Appleton Board of Health talks banning conversion therapy for LGBTQ minors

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This week Appleton’s Board of Health was asked to consider placing a ban on conversion therapy for minors.

Conversion therapy is the practice of trying to convert someone who is gay or lesbian to becoming straight through the use of psychological intervention.

“There’s no evidence that you can change somebody from being gay or lesbian or trans to not being those things,” says Lawrence University gender studies professor Helen Boyd.

The American Psychiatric Association says conversion therapy has caused suicide, depression, anxiety and self-destructive behavior for gay, lesbian or transgender youth that have undergone the therapy.

“Organization after organization has reached out and said no, this is a harmful practice and it does not get the results that people are looking for,” says Brad Firkus, an Appleton alderman that co-submitted the Youth Mental Health Protection resolution.

Whether conversion therapy is widespread in the state or not, there is reason to make sure therapy for gay youth is to help them, not to convert them.

“In Wisconsin we have four times the rate of suicide risk for LGBTQ youth and we should be paying attention to that,” says Boyd. “Our national average is terrifying. Compared to the national average our numbers are really bad.”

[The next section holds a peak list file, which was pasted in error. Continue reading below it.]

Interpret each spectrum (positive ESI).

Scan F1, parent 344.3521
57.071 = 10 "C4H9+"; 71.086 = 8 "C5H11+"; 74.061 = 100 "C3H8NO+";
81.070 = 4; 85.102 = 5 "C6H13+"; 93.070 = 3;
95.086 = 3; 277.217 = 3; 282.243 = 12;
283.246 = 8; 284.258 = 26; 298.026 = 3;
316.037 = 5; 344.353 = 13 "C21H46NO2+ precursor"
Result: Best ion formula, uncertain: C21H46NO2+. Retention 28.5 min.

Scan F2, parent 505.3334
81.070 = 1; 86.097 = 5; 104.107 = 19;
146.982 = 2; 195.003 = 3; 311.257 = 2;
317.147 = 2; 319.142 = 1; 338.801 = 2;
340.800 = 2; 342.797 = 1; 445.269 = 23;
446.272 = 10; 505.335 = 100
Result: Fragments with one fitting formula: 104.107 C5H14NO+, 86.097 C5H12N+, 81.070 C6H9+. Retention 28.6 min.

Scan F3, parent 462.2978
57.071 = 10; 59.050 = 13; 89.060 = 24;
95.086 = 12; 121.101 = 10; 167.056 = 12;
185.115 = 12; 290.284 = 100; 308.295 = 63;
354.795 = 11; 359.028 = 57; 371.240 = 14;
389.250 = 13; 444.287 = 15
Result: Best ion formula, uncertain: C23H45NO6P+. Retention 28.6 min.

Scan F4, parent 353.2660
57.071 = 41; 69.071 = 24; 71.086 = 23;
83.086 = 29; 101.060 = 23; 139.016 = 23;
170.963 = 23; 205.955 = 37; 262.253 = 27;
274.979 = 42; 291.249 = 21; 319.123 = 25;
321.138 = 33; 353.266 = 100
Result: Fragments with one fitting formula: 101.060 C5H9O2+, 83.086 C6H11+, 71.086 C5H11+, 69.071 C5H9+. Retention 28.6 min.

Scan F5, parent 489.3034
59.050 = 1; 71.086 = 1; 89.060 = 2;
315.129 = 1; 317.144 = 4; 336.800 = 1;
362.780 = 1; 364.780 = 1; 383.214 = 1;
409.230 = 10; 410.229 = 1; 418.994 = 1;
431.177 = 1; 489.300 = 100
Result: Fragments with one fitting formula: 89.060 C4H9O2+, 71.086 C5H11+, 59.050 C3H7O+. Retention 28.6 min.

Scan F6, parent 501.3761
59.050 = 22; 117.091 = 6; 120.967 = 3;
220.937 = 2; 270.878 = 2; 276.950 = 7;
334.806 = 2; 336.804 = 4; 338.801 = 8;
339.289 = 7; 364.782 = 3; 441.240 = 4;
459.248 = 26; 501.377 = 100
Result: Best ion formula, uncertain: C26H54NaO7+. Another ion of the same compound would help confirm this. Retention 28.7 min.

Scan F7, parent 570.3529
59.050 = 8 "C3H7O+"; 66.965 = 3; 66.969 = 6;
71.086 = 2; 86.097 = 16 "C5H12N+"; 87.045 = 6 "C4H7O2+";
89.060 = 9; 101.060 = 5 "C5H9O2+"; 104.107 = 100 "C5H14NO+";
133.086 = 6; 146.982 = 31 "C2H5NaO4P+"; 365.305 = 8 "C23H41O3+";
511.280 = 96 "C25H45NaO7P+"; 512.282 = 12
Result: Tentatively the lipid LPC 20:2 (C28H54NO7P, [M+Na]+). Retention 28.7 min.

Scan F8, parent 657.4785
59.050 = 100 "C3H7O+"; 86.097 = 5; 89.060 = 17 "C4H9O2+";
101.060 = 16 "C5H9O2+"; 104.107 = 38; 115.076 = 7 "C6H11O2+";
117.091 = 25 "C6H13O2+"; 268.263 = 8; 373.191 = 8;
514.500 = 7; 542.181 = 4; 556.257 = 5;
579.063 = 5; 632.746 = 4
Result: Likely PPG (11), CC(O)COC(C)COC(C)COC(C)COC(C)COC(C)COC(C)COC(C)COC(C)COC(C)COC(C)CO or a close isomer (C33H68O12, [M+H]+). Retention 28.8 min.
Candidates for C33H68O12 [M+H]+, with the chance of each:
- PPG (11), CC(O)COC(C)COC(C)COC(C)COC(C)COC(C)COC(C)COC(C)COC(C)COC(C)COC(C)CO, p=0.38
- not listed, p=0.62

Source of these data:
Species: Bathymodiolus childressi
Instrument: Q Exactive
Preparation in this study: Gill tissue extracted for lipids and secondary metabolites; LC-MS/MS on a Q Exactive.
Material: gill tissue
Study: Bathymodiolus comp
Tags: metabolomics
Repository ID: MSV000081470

Appleton’s resolution only involves licensed therapists, any other entity would still be free to practice whatever form of therapy or counseling they choose.

“This is a mental health practitioner ban, it does not affect the rights of parents or clergy,” says Boyd. “In fact, plenty of parents and clergy who don’t believe in LGBTQ people will still be practicing this stuff.”

The common council heard from community members earlier this week.

“This is a form of child abuse, children shouldn’t be forced to do something they don’t want to,” says LGBTQ advocate Nate Wolff. “We need to start protecting our children.”

The final decision will be left to the common council in mid-January. but it seems like the choice to ban conversion therapy won’t be difficult one.

“We may not have that issue here or at least we don’t think we have that issue here,” says Firkus. “But I think it does send a message of what our community standards are: we don’t support that kind of practice happening here.”

Cities like Milwaukee and Madison have already passed bans on conversion therapy.

Firkus says licensed individuals who violate the resolution’s ordinance face a $1,000 fine per day the therapy is practiced.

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